Indigenous people often walk in built landscapes filled with irony and violence. In a sweeping and long-overdue conversation, artist Andrea Carlson and scholar Jenny L. Davis discuss ideas and misconceptions about public art, the problems around settler monuments to themselves, the looted and destroyed effigy mounds of Zhegagoynak (Chicago in the Potawatomi language), and how institutions in the land now known as Illinois thwart the Native American Graves Protection and Repatriation Act (1990).
About the presenters: Andrea Carlson (Ojibwe) is a visual artist currently living in Chicago, Illinois. Through painting and drawing, Carlson cites entangled cultural narratives and challenges colonial institutional authority relating to Indigenous objects. Current research activities include Indigenous Futurism and assimilation metaphors in film. Jenny L. Davis is a citizen of the Chickasaw Nation and an Associate Professor of Anthropology and American Indian Studies at the University of Illinois, Urbana-Champaign where she is the director of the American Indian Studies Program.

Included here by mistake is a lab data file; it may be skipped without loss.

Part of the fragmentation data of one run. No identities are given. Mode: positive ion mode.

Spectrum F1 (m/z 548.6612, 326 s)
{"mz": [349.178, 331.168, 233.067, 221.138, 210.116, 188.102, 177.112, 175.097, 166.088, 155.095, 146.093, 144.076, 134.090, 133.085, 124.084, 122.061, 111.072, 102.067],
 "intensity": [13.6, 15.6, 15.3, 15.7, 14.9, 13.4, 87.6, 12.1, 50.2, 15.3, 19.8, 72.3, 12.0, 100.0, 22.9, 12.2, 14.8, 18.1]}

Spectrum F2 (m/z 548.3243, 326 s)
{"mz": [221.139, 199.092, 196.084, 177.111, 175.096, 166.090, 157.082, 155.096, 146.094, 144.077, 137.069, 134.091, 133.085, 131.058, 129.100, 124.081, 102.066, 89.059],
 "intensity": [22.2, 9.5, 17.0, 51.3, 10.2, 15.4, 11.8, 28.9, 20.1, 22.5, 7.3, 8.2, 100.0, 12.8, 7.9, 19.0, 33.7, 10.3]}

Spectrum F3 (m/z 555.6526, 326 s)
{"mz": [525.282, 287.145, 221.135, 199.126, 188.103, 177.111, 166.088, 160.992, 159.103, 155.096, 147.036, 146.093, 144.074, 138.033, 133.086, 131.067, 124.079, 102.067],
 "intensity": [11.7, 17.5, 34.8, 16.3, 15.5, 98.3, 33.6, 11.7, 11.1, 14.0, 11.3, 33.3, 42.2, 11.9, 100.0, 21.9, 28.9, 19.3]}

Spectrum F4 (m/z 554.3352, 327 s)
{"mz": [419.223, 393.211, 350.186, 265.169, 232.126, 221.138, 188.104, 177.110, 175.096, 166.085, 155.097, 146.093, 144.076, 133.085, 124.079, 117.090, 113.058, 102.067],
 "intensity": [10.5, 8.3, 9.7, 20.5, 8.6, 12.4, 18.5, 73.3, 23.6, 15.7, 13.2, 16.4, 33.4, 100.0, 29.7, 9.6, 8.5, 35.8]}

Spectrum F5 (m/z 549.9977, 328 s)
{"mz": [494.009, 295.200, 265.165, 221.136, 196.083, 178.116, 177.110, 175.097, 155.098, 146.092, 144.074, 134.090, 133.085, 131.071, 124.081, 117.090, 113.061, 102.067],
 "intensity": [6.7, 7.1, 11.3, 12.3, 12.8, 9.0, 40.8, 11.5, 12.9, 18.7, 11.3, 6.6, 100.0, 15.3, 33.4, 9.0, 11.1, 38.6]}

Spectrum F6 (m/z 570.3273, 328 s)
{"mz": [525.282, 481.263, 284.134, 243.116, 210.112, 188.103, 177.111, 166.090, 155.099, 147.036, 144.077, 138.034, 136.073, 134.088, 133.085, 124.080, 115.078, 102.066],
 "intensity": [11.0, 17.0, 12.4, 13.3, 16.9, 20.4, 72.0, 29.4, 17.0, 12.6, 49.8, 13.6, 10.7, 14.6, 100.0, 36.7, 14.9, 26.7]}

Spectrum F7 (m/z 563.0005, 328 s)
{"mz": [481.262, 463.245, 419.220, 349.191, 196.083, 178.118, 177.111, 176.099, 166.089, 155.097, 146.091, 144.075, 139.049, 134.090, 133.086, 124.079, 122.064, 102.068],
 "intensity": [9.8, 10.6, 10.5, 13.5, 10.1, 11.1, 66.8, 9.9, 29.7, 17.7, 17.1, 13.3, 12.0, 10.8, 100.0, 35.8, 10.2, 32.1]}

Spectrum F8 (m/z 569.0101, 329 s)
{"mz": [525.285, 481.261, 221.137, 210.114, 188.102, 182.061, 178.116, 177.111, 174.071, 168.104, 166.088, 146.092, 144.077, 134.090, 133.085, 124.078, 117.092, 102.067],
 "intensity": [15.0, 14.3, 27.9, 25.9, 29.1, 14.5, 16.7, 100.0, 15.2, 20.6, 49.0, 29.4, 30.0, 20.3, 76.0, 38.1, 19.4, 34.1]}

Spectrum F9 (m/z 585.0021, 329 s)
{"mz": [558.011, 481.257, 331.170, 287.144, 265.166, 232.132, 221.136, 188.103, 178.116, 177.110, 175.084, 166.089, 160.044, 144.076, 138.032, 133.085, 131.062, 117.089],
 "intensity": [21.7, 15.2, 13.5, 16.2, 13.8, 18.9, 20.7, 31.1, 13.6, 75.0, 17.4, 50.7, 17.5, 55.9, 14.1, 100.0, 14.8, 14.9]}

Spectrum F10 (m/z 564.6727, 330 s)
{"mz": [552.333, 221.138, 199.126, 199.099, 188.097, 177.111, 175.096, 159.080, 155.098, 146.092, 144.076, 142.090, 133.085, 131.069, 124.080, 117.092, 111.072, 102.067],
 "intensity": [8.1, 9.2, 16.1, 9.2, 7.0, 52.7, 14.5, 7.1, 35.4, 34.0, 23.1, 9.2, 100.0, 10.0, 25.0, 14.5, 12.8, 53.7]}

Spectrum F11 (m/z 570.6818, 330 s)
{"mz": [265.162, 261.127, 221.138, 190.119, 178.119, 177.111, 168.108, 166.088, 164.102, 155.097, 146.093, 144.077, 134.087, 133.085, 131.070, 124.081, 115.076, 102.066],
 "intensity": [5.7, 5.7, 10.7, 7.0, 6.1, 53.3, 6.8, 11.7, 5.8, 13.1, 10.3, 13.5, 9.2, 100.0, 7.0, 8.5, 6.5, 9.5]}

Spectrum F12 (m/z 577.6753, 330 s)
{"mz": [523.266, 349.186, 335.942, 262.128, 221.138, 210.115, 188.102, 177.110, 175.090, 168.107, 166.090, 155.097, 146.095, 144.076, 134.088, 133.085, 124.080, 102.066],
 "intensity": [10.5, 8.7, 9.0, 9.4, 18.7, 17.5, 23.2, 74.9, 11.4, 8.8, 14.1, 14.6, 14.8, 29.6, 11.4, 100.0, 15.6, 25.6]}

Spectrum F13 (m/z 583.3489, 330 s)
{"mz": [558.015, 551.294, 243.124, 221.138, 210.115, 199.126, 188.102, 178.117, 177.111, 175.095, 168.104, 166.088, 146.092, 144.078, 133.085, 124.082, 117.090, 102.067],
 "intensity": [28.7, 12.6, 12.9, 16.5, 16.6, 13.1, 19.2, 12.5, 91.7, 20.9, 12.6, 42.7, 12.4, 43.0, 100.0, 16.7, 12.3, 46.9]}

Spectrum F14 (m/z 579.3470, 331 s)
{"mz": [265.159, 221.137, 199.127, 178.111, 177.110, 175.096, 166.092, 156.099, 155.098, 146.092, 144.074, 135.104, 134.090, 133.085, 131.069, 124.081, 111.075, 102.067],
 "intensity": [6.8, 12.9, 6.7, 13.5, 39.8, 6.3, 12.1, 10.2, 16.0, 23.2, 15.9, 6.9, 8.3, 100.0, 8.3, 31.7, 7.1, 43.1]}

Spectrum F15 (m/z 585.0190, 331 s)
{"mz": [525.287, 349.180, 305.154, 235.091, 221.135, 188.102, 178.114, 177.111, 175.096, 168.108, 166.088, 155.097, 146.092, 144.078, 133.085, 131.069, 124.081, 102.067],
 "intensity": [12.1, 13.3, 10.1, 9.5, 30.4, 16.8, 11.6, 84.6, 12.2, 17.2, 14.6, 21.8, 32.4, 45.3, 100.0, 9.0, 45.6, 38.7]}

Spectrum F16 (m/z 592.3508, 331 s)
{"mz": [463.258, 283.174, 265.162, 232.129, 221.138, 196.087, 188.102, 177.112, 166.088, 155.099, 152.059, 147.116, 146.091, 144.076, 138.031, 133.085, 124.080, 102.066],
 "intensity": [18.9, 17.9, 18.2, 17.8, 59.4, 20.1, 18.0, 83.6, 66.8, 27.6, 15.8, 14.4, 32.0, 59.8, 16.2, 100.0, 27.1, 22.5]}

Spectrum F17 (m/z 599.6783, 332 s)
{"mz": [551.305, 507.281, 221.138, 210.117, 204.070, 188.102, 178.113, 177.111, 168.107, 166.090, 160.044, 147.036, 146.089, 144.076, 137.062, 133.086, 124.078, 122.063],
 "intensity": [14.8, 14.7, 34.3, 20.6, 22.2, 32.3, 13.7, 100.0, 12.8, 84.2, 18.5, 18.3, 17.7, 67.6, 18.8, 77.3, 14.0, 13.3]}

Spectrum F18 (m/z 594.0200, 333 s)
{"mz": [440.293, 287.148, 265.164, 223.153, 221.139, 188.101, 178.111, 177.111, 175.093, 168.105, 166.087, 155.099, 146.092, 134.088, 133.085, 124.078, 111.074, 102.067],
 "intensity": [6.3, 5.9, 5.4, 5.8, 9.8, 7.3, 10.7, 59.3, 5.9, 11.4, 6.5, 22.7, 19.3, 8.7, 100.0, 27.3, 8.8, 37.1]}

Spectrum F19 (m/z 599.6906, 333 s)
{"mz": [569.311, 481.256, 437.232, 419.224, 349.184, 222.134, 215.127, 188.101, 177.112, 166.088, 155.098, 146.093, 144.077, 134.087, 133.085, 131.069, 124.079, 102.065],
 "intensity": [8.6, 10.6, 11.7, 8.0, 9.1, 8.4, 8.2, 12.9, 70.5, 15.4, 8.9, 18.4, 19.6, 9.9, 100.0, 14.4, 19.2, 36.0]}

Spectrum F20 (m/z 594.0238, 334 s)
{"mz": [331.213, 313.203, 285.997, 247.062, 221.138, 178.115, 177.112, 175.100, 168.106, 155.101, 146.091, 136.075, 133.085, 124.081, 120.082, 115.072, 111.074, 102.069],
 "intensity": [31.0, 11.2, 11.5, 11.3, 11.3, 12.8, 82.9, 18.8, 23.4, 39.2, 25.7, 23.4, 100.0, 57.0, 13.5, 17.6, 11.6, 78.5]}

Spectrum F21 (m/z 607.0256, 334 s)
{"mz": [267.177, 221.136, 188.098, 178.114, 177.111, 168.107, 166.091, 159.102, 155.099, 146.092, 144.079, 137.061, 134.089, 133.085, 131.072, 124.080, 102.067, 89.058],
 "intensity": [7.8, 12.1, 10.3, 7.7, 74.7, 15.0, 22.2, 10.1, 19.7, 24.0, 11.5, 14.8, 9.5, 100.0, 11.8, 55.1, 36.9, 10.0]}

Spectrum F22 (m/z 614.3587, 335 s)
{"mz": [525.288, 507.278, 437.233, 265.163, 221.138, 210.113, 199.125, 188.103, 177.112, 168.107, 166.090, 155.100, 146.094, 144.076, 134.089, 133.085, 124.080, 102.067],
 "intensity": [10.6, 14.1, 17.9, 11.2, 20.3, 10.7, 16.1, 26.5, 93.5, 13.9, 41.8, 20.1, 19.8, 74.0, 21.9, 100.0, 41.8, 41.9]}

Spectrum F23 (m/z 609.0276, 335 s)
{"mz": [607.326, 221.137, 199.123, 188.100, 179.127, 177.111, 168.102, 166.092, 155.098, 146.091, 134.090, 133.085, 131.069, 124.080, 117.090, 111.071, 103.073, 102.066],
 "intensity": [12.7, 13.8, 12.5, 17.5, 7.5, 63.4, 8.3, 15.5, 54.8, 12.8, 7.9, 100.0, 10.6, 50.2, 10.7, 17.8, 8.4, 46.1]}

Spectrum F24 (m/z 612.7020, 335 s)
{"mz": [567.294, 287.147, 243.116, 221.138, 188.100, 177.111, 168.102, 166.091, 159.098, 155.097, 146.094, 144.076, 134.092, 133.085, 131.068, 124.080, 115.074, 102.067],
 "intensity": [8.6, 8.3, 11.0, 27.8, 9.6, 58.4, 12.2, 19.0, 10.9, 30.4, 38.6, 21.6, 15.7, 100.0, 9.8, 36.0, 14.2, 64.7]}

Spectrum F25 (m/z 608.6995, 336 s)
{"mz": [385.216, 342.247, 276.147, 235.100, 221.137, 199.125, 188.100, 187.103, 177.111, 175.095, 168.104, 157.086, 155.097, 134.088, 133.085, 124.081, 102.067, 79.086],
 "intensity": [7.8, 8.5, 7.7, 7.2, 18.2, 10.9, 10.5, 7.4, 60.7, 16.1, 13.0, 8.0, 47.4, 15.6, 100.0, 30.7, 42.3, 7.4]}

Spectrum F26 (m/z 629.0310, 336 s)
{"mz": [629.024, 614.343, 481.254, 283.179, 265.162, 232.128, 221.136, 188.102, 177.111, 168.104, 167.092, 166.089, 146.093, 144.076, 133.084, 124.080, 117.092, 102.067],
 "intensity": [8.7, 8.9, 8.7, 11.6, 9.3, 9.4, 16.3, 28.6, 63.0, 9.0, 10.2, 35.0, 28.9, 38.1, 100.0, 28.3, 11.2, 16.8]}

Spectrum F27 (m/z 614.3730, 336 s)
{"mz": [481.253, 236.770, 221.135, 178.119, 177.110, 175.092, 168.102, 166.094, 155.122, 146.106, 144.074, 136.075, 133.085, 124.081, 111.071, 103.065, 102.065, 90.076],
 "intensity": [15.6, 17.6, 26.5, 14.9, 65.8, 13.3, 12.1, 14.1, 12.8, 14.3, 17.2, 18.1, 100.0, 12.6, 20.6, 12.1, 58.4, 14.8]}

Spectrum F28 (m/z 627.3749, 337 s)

This online event is hosted by the newly formed Center for Native Futures, a Native, Black-Native, and Indigenous Artist resource and platform, and is presented as part of Art Design Chicago Now, an initiative funded by the Terra Foundation for American Art that amplifies the voices of Chicago's diverse creatives, past and present, and explores the essential role they play in shaping the now.